I had lunch with a remarkable young man last week. He serves as the leader for a gathering of adults with cognitive disabilities at Bethlehem’s north campus.
He told me this story.
Parents of a 26-year-old woman with cognitive and physical disabilities heard about Bethlehem’s desire to serve adults who experience life like their daughter.
Their church experiences hadn’t been positive. In addition to not having services for their daughter in a church, she experienced physical pain when sitting for long stretches. Church, for her, was not a good place.
Her first weeks in the class at Bethlehem were hard. She was frightened and desperately wanted to stay with her mother.
But God was working. The young man leading the class is a natural leader, and several other college-aged young people joined him as volunteers. He also had the help of wise people who have walked this path of disability for many years. Most of all, God had gripped him with a desire to both communicate truths about Jesus AND love every person God brought to this class. It is the kind of love that doesn’t quit, because it is about a God who doesn’t quit.
After several weeks, the young woman had a breakthrough. She understood she could contribute to the class. She felt like she was welcome. She felt the real affections for her that were there. If she needed to move around or lay on the floor to ease her pain, she was encouraged to do so. Now, after several months, church is a delight to her.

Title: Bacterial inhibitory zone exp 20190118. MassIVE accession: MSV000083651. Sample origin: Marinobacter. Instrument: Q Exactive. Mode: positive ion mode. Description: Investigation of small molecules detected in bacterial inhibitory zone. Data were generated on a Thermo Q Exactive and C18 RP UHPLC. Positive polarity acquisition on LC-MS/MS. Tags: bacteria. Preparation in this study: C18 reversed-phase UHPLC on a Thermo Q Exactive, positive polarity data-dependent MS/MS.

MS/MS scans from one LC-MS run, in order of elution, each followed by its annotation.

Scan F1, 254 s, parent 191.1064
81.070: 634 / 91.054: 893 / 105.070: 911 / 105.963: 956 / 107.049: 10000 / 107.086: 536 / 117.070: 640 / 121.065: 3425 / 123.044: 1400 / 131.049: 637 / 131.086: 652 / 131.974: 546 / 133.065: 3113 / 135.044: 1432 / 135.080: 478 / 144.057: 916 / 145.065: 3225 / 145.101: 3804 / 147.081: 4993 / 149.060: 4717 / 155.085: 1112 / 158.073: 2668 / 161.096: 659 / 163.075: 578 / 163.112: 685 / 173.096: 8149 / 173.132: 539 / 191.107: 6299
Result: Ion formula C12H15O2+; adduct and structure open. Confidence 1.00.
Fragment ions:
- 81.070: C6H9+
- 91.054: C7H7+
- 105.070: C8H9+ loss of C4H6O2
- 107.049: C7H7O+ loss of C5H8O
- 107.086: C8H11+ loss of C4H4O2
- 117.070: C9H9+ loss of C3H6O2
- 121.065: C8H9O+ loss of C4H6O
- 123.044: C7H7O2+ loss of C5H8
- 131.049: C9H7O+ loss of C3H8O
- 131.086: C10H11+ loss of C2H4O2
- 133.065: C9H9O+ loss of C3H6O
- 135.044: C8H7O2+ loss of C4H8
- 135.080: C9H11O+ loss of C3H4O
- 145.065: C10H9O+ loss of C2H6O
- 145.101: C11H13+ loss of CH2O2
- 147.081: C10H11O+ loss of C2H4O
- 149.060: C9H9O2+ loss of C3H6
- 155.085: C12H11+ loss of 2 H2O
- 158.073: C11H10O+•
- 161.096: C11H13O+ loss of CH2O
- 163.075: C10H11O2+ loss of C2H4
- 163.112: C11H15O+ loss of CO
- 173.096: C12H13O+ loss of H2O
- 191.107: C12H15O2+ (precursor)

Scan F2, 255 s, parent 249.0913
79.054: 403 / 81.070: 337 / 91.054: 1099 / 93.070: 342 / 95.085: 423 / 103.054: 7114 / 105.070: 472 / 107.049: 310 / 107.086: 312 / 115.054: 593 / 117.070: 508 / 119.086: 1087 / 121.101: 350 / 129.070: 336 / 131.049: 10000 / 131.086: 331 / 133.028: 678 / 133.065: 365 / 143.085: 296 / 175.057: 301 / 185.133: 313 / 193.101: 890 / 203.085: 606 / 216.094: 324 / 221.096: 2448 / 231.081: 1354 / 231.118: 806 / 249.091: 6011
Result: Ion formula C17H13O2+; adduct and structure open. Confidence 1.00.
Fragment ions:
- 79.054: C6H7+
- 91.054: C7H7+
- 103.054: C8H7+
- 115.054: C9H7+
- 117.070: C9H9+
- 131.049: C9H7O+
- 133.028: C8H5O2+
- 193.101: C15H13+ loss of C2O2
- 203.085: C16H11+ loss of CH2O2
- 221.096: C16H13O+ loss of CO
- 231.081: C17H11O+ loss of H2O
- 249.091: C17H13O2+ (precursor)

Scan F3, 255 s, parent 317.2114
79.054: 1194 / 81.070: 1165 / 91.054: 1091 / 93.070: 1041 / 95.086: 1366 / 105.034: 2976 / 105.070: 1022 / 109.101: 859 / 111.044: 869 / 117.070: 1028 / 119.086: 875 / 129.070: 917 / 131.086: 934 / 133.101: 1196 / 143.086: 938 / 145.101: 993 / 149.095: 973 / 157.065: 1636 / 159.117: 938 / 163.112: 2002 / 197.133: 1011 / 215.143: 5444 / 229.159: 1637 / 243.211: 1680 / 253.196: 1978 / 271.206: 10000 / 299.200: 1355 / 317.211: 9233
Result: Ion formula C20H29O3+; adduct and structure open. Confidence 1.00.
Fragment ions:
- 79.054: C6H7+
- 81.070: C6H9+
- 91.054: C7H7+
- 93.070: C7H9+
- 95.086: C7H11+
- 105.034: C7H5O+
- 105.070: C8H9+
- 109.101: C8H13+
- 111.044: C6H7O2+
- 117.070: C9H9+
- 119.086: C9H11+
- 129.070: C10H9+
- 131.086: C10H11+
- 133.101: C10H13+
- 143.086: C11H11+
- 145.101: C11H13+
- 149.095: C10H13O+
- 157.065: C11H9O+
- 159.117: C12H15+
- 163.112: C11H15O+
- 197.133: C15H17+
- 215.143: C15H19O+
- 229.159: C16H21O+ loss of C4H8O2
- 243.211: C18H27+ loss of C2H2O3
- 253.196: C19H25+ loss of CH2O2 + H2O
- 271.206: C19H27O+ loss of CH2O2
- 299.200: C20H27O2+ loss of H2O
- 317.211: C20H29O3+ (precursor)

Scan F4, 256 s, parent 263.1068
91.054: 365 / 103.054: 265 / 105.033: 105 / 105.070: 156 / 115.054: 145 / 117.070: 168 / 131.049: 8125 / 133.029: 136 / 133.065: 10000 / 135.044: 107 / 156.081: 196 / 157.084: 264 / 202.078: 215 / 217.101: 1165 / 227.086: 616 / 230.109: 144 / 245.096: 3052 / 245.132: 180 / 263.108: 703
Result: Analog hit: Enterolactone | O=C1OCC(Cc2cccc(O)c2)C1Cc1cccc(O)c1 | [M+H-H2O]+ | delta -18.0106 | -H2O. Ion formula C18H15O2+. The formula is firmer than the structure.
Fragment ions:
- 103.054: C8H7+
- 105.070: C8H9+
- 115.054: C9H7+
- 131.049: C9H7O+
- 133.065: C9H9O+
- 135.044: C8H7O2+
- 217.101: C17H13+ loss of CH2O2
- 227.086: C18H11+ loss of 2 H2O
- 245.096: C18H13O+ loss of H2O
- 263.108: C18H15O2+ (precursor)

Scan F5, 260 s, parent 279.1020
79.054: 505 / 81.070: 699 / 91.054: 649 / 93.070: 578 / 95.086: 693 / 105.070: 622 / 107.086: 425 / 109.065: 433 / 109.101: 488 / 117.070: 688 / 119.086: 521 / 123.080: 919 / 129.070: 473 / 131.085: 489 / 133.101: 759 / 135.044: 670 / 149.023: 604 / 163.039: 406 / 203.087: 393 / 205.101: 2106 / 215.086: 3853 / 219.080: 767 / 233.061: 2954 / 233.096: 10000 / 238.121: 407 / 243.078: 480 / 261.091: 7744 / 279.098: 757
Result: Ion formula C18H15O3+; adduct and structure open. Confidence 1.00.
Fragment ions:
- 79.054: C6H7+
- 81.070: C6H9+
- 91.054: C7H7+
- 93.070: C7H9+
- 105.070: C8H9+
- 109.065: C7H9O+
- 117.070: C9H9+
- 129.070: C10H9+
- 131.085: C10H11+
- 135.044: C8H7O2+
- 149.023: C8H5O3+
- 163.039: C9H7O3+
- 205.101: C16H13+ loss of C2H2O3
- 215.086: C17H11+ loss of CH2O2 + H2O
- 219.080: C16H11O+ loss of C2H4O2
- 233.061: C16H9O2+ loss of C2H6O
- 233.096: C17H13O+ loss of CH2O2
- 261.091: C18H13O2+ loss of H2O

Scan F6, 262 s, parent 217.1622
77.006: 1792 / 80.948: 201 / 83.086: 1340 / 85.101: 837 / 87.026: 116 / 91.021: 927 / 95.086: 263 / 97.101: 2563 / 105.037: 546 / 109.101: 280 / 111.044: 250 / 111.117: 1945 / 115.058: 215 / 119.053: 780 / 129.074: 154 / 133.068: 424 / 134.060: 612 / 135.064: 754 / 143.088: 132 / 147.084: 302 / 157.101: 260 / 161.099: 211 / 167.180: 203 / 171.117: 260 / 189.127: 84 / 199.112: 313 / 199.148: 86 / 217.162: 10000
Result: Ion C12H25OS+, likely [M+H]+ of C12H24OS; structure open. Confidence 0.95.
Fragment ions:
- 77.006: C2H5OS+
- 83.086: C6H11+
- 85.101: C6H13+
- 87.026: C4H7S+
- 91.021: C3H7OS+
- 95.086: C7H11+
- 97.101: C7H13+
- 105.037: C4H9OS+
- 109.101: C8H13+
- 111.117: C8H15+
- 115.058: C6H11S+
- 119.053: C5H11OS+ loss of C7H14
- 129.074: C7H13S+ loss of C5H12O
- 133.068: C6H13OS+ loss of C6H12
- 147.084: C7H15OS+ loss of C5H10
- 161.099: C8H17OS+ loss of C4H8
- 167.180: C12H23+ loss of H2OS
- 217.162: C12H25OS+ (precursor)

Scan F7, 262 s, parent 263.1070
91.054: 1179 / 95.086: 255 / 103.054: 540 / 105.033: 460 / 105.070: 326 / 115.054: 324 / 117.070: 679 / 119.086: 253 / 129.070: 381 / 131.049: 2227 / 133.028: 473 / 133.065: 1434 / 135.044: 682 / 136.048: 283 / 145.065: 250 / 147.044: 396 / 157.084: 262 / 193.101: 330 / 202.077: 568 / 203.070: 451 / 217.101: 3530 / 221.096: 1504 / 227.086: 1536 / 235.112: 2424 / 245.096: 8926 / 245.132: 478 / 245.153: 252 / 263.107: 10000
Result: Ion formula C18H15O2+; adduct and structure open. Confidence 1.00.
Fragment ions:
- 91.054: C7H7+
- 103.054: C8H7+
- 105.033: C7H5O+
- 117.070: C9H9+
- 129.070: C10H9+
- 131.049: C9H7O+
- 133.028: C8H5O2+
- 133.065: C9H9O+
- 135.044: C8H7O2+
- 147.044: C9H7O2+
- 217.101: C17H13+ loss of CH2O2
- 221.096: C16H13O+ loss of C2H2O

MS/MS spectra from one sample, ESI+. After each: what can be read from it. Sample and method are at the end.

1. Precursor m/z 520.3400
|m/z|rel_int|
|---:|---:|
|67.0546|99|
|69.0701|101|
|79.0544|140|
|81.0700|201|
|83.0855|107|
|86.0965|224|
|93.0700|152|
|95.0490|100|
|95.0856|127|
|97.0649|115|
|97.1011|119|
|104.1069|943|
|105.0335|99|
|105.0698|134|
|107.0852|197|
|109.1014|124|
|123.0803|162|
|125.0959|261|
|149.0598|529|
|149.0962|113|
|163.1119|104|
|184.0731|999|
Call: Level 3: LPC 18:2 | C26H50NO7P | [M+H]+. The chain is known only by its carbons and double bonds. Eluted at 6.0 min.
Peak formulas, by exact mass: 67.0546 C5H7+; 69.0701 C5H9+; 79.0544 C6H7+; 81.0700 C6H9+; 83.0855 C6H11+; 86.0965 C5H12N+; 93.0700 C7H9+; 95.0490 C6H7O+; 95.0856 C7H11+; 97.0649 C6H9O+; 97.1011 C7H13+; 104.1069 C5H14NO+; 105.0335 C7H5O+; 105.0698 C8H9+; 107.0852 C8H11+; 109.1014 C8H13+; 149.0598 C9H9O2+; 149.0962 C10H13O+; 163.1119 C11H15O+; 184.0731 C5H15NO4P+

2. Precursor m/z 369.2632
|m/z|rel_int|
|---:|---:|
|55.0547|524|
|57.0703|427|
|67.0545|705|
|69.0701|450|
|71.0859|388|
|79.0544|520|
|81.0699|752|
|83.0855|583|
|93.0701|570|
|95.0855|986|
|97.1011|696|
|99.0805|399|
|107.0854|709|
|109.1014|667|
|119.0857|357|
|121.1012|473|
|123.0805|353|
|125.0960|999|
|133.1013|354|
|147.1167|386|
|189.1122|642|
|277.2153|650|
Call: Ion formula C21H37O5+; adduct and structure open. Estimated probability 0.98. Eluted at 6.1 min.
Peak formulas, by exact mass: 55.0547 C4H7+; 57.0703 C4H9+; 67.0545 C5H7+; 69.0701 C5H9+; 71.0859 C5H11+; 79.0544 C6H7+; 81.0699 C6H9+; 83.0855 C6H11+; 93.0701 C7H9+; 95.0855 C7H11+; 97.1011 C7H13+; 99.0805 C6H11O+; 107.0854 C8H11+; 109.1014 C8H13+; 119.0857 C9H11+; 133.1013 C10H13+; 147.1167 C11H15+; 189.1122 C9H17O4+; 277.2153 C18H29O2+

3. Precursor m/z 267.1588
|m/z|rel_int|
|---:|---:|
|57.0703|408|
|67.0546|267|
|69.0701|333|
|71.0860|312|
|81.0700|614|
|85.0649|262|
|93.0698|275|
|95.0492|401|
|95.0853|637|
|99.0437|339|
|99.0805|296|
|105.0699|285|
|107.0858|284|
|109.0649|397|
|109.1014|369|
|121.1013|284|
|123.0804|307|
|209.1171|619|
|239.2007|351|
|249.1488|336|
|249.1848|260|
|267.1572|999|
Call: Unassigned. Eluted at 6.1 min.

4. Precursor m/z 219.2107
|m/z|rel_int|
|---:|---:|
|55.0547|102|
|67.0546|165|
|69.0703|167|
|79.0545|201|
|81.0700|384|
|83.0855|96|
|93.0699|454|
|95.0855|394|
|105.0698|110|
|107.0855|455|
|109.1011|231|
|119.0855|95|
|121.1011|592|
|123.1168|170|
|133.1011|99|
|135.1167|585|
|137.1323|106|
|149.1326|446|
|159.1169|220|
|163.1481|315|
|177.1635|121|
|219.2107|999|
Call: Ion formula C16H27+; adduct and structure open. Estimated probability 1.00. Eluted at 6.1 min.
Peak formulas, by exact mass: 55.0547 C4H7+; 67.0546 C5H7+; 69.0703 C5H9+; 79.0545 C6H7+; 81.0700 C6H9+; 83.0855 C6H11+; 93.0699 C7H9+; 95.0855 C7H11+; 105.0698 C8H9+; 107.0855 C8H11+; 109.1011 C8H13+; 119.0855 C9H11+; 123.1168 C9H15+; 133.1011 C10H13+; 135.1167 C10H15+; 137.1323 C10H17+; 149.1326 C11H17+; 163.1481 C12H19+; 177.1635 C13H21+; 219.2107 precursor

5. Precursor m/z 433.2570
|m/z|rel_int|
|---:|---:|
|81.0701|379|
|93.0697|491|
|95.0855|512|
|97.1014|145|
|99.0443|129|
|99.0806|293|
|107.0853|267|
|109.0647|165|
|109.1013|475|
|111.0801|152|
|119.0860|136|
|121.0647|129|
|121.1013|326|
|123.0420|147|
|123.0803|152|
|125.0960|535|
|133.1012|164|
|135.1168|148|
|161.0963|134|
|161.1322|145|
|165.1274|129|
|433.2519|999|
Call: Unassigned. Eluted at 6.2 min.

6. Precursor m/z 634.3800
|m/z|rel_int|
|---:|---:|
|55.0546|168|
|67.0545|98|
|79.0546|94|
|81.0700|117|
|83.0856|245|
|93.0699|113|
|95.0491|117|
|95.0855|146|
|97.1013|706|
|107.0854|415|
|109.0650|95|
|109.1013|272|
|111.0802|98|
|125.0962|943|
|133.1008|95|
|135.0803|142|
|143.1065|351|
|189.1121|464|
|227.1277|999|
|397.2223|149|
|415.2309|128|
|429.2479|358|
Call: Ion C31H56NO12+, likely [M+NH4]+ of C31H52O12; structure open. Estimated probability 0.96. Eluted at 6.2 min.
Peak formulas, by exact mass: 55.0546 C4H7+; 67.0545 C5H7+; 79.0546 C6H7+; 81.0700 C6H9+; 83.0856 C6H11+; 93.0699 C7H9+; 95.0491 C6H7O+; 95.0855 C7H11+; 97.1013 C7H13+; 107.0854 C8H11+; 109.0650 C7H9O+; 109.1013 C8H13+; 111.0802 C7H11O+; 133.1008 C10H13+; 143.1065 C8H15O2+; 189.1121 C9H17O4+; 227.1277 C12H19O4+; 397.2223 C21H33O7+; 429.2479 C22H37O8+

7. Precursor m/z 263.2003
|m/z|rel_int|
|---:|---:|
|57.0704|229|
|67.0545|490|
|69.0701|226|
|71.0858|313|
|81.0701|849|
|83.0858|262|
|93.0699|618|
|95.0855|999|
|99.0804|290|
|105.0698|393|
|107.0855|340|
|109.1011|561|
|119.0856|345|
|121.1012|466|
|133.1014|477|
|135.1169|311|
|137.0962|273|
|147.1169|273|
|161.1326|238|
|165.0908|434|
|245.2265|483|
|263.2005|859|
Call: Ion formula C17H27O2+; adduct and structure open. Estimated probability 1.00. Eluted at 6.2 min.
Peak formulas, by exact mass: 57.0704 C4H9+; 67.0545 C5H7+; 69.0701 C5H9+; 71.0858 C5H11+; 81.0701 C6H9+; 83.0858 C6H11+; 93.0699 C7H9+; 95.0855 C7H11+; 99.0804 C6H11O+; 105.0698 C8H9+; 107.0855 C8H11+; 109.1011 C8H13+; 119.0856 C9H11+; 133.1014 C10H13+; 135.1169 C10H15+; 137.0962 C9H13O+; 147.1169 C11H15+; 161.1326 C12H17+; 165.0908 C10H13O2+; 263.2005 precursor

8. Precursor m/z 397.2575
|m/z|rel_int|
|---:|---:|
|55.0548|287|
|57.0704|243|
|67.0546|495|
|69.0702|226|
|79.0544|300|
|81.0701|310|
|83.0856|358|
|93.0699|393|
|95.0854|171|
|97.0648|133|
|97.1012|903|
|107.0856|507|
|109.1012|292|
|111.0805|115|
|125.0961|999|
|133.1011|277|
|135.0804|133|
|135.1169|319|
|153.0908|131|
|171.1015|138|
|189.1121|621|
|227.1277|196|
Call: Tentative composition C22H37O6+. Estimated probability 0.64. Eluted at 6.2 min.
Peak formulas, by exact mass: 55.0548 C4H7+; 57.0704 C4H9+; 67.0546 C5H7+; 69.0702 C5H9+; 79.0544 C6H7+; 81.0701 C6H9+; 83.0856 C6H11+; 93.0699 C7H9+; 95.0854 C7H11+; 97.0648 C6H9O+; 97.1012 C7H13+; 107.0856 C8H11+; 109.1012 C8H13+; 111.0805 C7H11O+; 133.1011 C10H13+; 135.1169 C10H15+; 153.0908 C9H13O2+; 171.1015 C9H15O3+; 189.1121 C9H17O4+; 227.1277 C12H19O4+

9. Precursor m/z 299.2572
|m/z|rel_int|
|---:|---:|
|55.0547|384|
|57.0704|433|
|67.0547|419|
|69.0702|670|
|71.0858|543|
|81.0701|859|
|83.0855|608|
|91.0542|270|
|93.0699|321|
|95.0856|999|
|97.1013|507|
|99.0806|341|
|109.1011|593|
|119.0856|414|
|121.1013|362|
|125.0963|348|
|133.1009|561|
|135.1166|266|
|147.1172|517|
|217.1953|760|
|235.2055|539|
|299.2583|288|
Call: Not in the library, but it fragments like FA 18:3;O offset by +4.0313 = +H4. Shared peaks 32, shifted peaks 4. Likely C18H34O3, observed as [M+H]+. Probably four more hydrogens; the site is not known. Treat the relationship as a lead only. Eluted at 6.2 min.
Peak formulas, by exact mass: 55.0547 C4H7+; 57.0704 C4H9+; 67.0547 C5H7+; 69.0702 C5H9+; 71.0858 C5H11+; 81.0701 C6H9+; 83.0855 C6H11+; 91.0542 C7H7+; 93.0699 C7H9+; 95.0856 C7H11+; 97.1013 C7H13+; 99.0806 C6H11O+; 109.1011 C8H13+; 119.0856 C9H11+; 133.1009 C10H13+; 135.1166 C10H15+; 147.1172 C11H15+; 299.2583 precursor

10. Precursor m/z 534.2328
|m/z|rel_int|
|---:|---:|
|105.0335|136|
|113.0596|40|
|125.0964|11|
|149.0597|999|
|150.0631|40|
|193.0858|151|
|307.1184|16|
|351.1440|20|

Her parents felt it as well.
Think about that – after 26 years, God changed church from something that caused physical and emotional pain into a place she longed to be.
And as I heard this story, what I felt was the joy flowing out of this young man’s heart. He loves the adults God has brought into this class. He enjoys the hard work he must put in to prepare to teach those who have a hard time learning. He loves that his future wife is working alongside him, seeing the value in and joy around what he is doing for the sake of God’s church.
I’m very grateful God has given this young woman a good experience, a safe place, and the opportunity to learn more about Jesus.
But I’m equally grateful that God lets me see a talented young man experience more than just the satisfaction of doing something well, but increasing measures of joy and affections for those who are most likely to be marginalized and abused in our culture because of their cognitive disabilities.
I don’t know what God has for him; he’s still working on his schooling. But this I know: he is being changed by this experience; he is not the same man I first met about six months ago.
And that’s why we do disability ministry, not out of reluctant obligation or to earn favor from God, but for our own joy!